Privatizing the Department of Defense: A Proposal

By Callahan, Daniel | The Hastings Center Report, November-December 2006 | Go to article overview

Privatizing the Department of Defense: A Proposal


Callahan, Daniel, The Hastings Center Report


For the past few years I have spent a good deal of time arguing with economic conservatives about the value of market theory and practices for health care. I am dubious about the utility of the market and Far more impressed with the universal health care systems of Europe. The Nobel laureate Kenneth Arrow contended many years ago that health care was not a promising arena for market theory, and market practices in the United States have not generated robust health or economic outcomes.

Nonetheless, economic conservatives continue to press their case. The market, they say, has two distinct values: it can enhance our choices in health care, and it will force us to consider the cost of the care we want, which is currently obscured by third-party payments. They also dislike "big government" and "socialized medicine." Consumer-driven health care is their moral ideal.

Actually, there is a far better target for market enthusiasts than health care. It is the Department of Defense. No one has ever talked of a "socialized Department of Defense," which it surely is, nor objected to it on the grounds that it exemplifies big government in a most flagrant way. Why that has not been noticed mystifies me. But it is surely--as even conservatives might concede--bloated, inefficient, reckless about costs, and the ne plus ultra of bureaucracy.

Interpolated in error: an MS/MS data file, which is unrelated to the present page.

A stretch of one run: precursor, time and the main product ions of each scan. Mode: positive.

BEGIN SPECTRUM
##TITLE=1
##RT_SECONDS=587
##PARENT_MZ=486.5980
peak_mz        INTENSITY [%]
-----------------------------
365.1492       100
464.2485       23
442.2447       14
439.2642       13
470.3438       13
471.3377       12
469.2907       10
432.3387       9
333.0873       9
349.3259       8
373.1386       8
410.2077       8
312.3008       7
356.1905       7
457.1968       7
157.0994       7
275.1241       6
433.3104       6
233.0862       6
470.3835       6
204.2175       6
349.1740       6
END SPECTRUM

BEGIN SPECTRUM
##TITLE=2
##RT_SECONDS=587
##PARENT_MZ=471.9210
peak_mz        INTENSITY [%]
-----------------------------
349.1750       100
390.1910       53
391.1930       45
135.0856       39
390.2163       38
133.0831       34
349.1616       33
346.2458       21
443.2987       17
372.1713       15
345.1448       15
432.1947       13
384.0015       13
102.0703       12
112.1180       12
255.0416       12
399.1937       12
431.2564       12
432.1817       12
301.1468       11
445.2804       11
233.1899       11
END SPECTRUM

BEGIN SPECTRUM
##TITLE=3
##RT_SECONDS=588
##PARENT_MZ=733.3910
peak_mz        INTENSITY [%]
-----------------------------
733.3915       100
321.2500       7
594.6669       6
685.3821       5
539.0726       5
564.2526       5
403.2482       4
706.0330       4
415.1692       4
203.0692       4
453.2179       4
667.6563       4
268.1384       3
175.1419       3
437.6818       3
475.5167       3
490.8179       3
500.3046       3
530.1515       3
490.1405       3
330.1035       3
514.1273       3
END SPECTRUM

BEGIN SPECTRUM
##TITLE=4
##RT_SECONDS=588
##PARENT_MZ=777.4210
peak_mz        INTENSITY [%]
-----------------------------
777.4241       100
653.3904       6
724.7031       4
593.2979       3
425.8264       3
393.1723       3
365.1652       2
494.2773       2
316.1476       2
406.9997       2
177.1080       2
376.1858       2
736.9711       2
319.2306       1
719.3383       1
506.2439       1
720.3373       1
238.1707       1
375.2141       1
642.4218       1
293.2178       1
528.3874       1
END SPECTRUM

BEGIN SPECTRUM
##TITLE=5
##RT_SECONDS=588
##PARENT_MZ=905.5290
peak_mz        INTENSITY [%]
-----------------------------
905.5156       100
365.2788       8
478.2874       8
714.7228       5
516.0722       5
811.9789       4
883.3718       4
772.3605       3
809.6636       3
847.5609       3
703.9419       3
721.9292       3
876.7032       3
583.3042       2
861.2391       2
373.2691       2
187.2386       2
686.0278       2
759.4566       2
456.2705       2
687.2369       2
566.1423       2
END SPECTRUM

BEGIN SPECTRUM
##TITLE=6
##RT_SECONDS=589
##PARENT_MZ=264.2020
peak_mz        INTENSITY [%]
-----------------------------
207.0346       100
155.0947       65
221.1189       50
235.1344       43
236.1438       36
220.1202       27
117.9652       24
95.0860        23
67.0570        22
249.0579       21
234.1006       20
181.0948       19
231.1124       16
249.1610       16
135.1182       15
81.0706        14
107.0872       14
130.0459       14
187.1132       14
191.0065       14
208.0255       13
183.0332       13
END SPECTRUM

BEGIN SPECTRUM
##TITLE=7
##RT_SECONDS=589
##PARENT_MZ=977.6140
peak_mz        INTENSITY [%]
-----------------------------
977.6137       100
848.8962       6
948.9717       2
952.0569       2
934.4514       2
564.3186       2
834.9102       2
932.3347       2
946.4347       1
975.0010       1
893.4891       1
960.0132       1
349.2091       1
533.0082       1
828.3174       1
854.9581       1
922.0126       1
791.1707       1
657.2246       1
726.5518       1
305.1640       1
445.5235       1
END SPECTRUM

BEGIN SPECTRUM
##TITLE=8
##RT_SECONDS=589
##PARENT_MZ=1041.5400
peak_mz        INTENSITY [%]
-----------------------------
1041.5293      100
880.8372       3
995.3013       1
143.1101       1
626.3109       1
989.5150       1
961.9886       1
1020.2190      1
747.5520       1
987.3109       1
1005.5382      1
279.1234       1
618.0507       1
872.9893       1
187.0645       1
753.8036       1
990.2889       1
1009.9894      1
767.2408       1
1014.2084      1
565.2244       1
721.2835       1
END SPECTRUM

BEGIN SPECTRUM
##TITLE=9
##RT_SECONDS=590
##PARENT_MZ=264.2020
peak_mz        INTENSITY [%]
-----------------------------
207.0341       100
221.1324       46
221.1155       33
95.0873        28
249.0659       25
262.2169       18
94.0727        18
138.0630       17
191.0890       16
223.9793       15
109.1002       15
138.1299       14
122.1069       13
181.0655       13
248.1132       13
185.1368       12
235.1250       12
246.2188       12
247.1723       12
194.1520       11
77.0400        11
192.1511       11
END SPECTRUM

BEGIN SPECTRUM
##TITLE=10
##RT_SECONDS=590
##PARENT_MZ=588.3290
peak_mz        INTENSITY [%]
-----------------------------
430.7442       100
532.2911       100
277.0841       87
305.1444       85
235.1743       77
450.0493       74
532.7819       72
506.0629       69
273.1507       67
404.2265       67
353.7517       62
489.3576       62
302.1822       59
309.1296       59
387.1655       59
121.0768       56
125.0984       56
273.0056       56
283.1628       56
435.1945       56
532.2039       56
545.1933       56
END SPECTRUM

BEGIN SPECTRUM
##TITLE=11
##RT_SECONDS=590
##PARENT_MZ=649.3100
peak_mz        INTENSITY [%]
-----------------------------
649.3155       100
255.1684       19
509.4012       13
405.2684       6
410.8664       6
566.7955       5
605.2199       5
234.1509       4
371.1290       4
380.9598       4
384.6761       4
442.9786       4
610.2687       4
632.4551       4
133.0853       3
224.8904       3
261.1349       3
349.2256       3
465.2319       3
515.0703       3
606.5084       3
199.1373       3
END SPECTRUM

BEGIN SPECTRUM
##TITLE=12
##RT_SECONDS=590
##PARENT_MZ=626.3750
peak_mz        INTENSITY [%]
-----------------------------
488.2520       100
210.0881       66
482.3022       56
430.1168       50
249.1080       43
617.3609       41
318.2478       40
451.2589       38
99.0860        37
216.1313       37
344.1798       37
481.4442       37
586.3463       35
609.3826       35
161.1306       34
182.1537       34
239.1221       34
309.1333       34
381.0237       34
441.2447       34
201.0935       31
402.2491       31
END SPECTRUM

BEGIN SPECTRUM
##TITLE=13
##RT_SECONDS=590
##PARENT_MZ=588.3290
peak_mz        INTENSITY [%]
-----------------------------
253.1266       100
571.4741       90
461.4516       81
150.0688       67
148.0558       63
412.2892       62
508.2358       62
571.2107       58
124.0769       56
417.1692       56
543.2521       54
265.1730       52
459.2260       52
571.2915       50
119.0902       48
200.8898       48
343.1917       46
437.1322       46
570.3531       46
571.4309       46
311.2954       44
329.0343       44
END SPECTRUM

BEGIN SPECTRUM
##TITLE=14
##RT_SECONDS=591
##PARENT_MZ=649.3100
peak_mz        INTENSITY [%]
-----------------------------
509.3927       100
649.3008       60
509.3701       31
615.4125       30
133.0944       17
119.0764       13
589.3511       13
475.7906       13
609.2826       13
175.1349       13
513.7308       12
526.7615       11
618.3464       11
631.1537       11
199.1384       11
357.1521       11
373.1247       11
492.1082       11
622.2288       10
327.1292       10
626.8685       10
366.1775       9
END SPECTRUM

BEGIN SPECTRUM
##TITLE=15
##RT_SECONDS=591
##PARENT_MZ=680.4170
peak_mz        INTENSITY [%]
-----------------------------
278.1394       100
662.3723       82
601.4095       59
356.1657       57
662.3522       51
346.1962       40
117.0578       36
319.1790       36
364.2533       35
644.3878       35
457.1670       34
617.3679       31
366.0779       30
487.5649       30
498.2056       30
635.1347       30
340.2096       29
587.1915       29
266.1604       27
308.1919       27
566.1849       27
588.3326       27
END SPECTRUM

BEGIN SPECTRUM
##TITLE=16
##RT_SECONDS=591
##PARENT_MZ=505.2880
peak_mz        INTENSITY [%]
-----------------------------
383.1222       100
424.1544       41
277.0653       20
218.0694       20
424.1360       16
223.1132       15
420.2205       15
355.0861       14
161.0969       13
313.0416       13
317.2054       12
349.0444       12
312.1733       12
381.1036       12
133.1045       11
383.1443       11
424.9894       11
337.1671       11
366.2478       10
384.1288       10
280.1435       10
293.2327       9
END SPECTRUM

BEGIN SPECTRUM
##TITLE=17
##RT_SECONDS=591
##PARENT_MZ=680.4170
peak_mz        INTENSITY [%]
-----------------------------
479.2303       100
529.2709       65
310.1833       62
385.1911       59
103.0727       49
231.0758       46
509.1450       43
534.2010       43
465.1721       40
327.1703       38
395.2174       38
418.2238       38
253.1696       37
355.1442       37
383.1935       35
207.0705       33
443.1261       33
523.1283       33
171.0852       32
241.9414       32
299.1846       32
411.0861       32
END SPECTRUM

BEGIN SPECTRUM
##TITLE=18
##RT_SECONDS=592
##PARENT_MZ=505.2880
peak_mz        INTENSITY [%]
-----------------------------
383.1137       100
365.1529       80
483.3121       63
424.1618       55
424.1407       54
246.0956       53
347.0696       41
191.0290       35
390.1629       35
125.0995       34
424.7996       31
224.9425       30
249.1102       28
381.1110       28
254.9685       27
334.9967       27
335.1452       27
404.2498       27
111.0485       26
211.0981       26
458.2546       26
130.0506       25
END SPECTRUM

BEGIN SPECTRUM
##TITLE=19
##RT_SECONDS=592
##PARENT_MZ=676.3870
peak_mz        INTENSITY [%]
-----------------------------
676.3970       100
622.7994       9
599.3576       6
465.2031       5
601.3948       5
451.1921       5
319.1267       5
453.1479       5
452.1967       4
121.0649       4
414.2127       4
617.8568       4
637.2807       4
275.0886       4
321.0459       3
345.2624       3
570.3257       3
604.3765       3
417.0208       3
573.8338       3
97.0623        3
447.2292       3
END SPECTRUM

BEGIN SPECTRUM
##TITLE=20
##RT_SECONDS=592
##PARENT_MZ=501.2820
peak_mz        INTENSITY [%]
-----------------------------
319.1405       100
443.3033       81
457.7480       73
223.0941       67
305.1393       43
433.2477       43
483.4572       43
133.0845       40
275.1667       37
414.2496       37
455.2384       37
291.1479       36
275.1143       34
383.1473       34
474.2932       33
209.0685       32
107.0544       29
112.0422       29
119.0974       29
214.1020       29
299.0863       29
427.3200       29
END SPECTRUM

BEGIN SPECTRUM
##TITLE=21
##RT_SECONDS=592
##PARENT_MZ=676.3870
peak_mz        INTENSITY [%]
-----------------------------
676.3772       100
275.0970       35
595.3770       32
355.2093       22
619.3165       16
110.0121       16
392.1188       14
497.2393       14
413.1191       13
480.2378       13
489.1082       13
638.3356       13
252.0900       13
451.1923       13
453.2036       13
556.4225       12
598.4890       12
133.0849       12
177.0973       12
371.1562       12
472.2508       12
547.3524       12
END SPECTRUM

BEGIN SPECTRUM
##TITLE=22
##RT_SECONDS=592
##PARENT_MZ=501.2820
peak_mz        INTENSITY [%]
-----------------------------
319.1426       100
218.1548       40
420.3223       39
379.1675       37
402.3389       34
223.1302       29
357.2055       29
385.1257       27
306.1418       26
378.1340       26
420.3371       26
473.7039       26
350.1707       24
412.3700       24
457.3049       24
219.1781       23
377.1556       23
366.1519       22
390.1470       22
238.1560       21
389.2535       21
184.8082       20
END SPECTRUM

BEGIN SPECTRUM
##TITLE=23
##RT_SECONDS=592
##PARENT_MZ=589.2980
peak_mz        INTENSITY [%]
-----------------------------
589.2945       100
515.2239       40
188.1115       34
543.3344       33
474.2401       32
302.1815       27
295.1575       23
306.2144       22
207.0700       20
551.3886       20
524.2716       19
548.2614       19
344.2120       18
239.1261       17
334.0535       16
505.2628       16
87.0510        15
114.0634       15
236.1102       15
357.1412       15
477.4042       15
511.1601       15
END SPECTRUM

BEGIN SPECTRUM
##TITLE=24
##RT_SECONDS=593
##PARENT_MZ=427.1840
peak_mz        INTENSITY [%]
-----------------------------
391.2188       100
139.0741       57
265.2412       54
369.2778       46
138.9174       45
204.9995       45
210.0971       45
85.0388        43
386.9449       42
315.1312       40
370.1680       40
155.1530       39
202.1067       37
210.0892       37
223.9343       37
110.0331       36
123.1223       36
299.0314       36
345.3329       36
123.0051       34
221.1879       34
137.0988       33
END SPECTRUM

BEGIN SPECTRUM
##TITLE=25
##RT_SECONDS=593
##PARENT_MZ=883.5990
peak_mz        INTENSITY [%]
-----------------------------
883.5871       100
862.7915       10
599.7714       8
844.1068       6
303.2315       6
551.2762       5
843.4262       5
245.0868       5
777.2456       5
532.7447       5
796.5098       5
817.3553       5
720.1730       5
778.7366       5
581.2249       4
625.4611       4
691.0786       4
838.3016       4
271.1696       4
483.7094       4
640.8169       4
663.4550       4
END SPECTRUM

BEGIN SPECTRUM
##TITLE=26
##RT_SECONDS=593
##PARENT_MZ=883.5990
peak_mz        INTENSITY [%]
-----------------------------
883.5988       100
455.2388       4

I have a proposal. Why not privatize national defense, bringing to bear on the Pentagon all the virtues the market supposedly could bring to health care? First, if we should have a choice about the kind of health care want simply because people have different needs and desires, that principle should surely apply to national defense. We do not all want the same kind of security. Some of us want more high-tech planes and ships and antimissile systems, others more feet on the ground. Some of us like massive arsenals of nuclear weapons, while others have a taste for biological toxins or poison gas. Second, if we had more choice about the kind of defense we want, we would surely think about the cost and be willing to pay for our preferences. As it now stands we hardly have to give a thought to the defense budget because the money is just one more item of taxation--money out of our pockets, but not in a way that encourages prudent spending. …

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